HALSTEAD — The Halstead Historical Society hosted around 100 people on the lawn outside the Halstead Heritage Museum on Tuesday evening. The event marked 100 years since the construction of the Halstead depot.

 

"We always have an ice cream social once a year in September, so we thought we'd have a birthday party," said Carolyn Williams, recording secretary for the Halstead Historical Society.

 

Halstead resident Helen Collins, who said her husband worked more than 40 years for the railroad, brought a cake topped with an image of the depot for the party.

 

"The depot's 100 years old, and so I thought we ought to have a birthday cake for it," Collins said.

 

Cupcakes, cookies and homemade ice cream were served to those who came to the depot and Collins saved the cake from being cut so that Halstead Health and Rehab residents could see and eat it.

 

Stories were shared of train rides people had taken over the years.

 

"I graduated from the Bentley grade school in 1958, and we were about the last class to be able to take a eighth grade trip," said Richard Basore. "Even then we couldn't get on at Halstead, we had to get on at Newton."

 

Basore said students spent the summer gathering newspapers for recycling and gleaning corn fields to pay for the trip to Topeka and Kansas City.

 

"Flying was for ladies in white gloves and people with lots of money," Basore said. "It was a big deal to fly — and it was a big deal to take the train."

 

Articles from The Harvey County Independent noted that the depot was built of brick with a tile roof and cost $25,000. It was dedicated in December 1917.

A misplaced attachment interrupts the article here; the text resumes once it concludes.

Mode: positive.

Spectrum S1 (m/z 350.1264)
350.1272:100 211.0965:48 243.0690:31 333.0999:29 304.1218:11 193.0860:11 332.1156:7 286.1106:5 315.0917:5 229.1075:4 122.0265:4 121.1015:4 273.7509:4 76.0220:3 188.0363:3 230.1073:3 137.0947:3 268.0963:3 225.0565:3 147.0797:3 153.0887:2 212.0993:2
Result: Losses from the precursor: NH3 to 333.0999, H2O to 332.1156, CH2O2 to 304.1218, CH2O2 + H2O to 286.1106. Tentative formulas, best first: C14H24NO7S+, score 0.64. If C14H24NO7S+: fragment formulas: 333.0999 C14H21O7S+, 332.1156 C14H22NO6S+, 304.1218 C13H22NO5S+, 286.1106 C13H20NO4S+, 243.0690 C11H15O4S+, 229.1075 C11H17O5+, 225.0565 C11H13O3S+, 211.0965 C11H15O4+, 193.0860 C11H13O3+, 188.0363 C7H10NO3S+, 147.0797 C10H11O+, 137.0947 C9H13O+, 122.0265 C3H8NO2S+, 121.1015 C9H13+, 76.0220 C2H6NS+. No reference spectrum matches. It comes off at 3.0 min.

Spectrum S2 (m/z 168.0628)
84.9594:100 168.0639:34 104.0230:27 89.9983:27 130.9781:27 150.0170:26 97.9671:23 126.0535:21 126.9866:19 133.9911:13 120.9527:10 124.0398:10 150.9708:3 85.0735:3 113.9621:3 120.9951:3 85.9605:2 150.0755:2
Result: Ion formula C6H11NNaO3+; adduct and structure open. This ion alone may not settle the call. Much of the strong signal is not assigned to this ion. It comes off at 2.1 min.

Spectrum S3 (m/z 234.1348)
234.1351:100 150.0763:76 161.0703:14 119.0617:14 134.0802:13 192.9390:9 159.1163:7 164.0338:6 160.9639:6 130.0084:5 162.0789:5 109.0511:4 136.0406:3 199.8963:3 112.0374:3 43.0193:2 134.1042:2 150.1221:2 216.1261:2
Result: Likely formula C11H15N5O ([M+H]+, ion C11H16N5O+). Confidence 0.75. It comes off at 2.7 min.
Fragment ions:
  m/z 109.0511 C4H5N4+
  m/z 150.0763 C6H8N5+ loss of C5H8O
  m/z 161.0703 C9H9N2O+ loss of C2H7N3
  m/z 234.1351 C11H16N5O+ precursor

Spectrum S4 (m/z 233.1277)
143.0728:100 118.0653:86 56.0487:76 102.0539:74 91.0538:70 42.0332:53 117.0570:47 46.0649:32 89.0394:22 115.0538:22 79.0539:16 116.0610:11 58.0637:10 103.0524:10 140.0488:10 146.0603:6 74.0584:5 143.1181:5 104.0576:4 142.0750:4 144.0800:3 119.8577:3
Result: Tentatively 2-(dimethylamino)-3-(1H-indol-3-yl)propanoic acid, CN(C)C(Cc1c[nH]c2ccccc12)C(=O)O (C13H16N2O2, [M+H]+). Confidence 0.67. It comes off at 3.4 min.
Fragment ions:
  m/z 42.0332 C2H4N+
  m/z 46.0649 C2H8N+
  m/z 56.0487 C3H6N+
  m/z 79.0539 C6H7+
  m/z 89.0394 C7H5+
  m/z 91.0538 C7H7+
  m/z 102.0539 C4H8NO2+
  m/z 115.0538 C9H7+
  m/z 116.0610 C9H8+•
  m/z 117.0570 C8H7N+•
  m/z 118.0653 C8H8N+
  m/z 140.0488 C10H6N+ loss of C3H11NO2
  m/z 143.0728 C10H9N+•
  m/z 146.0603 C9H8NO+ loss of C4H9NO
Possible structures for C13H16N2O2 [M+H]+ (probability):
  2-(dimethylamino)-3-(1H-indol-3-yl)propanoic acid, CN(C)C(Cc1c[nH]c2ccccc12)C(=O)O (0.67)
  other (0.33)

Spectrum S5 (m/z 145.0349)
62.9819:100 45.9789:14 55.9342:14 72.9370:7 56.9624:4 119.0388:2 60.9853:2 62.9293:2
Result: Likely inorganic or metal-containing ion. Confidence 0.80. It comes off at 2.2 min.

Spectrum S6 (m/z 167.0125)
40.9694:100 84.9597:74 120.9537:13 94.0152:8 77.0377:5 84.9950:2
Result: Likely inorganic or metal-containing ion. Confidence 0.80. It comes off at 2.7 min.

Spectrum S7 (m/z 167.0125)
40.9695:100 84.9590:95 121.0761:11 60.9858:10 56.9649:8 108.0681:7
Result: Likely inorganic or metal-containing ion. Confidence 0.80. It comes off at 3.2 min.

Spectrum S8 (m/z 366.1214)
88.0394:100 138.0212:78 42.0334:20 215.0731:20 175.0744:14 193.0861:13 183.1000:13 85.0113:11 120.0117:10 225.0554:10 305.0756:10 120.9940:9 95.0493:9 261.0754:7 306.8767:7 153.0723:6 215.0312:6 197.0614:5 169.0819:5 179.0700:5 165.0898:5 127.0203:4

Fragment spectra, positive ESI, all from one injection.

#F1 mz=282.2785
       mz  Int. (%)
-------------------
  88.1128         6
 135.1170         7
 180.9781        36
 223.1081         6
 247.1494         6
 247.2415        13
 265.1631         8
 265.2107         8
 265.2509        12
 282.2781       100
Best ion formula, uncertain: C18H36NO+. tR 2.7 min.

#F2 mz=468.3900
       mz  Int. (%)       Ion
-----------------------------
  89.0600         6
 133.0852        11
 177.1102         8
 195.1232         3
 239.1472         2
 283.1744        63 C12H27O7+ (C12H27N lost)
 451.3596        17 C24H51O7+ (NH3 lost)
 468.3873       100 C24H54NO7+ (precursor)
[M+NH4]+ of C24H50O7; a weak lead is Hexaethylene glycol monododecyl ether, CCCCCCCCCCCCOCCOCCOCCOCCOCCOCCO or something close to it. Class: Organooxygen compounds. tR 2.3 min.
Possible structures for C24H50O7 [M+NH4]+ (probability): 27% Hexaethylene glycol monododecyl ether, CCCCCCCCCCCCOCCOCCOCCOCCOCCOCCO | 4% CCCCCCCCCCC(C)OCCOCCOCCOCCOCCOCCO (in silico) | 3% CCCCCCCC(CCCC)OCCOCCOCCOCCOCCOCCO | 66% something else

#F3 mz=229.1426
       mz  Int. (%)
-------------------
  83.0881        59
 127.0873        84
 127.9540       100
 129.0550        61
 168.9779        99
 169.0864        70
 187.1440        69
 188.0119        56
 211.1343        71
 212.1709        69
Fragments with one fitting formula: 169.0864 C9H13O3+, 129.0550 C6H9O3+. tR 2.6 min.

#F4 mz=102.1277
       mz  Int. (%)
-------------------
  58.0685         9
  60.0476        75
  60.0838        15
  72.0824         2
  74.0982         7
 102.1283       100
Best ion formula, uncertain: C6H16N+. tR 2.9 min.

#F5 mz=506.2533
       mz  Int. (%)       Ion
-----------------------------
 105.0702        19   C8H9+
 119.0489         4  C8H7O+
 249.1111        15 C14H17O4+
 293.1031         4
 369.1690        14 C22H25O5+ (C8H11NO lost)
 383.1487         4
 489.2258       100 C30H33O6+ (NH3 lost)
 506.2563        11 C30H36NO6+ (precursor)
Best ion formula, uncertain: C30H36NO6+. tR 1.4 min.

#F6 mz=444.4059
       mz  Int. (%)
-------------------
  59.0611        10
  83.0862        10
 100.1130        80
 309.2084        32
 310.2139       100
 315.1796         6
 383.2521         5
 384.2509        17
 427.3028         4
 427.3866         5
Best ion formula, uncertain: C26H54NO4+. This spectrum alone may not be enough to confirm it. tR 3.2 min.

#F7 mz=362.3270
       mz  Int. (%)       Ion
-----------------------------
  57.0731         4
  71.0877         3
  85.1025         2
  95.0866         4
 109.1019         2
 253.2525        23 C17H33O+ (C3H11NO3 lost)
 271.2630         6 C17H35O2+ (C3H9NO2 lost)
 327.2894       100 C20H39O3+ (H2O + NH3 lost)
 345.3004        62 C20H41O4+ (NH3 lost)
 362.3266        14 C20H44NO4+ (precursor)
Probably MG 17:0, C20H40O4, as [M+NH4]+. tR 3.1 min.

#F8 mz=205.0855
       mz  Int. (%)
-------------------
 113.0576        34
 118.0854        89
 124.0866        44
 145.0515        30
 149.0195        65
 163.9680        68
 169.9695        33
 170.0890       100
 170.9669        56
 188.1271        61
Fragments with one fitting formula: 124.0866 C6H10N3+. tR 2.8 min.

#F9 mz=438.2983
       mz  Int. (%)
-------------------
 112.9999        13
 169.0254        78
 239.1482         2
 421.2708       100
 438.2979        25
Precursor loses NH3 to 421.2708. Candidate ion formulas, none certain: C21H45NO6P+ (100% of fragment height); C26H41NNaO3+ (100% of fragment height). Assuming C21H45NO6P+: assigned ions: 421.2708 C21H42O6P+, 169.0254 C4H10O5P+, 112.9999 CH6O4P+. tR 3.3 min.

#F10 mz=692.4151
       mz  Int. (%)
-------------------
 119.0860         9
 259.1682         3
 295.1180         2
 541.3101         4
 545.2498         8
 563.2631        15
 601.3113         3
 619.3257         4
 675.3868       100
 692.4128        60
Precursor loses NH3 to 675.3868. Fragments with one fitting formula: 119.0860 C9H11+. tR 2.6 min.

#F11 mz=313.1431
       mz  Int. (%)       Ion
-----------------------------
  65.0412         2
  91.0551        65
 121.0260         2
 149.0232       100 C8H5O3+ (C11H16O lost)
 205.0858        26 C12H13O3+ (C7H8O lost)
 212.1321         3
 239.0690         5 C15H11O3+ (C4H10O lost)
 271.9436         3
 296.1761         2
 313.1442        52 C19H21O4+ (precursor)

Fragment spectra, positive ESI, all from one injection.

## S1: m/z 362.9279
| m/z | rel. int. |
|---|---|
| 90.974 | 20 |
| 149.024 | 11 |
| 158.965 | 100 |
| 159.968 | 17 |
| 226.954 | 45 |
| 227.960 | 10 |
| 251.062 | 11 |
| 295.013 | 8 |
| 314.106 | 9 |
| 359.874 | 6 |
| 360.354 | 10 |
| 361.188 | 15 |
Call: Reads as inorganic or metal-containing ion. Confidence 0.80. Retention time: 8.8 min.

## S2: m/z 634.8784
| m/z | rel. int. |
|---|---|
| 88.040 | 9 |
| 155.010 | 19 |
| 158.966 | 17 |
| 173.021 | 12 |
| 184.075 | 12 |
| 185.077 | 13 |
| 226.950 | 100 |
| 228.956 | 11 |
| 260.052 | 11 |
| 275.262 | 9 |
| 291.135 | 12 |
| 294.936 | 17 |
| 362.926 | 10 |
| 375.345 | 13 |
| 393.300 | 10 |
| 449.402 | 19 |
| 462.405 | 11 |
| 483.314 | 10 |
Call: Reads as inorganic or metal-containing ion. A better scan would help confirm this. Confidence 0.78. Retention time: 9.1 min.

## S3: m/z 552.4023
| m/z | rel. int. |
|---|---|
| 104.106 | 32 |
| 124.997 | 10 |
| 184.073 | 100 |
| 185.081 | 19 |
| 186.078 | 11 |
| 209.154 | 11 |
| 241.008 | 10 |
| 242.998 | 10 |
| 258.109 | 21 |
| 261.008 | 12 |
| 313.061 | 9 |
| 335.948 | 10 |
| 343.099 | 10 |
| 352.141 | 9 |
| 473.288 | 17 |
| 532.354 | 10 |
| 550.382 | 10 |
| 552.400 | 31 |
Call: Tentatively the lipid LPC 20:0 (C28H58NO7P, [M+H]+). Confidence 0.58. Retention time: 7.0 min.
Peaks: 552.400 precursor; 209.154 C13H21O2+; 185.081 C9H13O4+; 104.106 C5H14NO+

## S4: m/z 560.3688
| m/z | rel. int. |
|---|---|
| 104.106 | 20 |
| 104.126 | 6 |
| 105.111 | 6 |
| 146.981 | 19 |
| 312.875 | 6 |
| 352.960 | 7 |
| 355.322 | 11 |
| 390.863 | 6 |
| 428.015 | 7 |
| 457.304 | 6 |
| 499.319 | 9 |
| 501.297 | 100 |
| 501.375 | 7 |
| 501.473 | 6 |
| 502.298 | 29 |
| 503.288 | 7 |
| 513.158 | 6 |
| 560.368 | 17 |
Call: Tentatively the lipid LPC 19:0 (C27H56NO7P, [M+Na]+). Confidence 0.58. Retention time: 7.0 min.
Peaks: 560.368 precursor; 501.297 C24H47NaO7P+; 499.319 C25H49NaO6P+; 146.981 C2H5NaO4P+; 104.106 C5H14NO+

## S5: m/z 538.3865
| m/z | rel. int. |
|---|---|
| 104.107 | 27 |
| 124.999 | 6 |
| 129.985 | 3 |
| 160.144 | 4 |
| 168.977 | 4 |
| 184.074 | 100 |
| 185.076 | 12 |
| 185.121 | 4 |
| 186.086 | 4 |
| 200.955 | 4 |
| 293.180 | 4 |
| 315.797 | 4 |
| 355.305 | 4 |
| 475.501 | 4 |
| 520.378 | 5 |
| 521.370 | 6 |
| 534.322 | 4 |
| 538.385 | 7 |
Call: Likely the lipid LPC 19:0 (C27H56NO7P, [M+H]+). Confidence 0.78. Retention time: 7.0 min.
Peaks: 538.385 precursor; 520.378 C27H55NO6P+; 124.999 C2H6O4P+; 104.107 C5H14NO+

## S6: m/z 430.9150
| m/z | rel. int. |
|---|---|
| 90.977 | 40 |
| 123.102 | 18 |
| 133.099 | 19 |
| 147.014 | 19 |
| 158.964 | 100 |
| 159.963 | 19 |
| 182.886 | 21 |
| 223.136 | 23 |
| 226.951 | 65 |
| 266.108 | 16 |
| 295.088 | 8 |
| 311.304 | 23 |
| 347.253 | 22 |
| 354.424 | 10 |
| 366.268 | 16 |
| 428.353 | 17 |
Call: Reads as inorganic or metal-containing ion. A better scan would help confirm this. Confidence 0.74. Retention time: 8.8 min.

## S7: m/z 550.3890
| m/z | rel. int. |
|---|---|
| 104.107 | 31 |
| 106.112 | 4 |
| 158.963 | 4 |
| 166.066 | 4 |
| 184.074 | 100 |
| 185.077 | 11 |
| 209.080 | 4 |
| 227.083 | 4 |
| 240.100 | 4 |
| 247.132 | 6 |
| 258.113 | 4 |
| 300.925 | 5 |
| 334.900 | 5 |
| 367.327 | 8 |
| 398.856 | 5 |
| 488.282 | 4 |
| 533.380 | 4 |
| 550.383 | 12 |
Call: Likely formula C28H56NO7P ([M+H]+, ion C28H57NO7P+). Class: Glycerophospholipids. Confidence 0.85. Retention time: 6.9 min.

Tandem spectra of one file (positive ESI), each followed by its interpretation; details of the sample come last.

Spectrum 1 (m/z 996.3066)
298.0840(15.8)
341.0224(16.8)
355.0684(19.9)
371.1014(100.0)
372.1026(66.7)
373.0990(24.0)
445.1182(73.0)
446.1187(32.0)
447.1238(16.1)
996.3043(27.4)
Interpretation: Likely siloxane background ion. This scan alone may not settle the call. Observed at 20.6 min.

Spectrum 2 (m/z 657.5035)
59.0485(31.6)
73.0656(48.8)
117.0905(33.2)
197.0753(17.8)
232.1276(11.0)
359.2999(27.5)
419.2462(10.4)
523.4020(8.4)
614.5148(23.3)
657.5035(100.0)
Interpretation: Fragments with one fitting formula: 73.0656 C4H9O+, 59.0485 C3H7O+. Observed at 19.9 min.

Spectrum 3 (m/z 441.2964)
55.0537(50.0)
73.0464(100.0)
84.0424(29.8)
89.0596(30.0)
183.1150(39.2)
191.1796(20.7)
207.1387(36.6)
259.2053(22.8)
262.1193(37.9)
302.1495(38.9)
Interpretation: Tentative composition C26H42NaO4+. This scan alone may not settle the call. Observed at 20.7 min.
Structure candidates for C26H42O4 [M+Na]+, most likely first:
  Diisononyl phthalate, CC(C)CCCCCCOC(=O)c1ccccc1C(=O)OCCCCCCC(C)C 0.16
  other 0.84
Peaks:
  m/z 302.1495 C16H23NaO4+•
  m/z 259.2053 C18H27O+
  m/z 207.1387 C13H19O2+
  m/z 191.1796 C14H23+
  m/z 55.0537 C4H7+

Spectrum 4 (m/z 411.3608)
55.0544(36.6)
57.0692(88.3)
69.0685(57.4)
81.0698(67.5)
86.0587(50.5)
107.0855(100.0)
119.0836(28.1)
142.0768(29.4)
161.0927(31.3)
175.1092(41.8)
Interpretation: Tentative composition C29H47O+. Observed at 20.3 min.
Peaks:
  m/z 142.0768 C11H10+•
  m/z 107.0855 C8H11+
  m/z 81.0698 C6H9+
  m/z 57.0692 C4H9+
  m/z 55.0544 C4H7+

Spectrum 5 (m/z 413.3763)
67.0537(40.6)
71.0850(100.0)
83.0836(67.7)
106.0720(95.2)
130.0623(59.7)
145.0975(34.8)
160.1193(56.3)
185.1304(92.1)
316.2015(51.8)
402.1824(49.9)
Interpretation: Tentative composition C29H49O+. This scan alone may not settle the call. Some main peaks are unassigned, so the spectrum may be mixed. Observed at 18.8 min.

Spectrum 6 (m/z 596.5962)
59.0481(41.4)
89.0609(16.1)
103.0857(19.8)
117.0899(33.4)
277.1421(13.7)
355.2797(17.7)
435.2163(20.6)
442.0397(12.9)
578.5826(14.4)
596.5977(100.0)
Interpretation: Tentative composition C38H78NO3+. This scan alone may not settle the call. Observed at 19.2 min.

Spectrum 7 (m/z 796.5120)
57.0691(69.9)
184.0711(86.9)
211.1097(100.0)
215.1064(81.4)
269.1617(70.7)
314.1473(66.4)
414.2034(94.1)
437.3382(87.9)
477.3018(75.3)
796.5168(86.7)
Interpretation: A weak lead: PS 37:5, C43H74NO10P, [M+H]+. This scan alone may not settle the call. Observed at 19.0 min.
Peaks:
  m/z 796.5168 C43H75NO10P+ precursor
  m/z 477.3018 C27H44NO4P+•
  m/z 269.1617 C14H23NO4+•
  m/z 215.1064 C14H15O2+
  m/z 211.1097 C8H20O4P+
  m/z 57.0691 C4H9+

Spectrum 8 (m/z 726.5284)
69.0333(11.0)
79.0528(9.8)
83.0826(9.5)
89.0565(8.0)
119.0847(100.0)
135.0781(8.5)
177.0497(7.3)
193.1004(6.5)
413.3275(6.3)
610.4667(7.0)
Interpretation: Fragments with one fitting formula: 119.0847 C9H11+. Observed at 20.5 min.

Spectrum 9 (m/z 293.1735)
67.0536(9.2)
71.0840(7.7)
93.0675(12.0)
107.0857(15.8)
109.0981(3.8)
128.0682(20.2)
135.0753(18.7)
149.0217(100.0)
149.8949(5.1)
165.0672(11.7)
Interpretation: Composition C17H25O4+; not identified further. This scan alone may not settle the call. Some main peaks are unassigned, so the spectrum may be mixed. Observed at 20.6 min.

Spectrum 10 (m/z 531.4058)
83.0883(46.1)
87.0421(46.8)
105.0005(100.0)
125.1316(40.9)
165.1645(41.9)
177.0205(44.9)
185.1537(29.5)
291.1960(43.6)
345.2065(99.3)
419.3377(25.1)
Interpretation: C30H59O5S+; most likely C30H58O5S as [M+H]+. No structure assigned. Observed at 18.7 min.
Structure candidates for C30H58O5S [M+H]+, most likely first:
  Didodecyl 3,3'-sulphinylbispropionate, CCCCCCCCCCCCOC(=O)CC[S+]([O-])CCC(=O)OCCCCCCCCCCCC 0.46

Attendees viewed a display of historic information about the construction and dedication of the building, which was the fourth depot built in Halstead, according to depot archives. The first depot in Halstead was a two-story wooden structure that burned down in July 1883. Two other one-story wooden buildings were also built before the brick building was constructed.

 

The depot ceased being used by the Santa Fe railroad in the early 1970s and sat empty until the Halstead Historical Society purchased it in March of 1992. After they bought it, the roof was replaced, brick decking was repaired, the interior and exterior of the depot was stripped and repainted in its original colors and the building was renovated into a museum.

 

Basore noted the previous depots were located on the west side of Main Street. When the brick depot was built, the decision was made to locate it on the east side of Main Street so that the train would not impede traffic on the road when it stopped in town.

 

Basore remembers seeing trains simultaneously going east and west on the tracks in Halstead.

 

"This was a double track through here up until 1965," Basore said. "It was a double track all the way to Hutchinson, then they pulled it back all the way to Newton."

 

The Halstead Heritage Museum is open from 2 to 5 p.m. every Saturday and Sunday or by appointment at 116 E. First in Halstead. For more information, visit http://historicalsociety.halsteadkansas.com. To schedule a tour, call Carolyn Williams at 316-830-2844 or Helen Collins at 316-835-2475.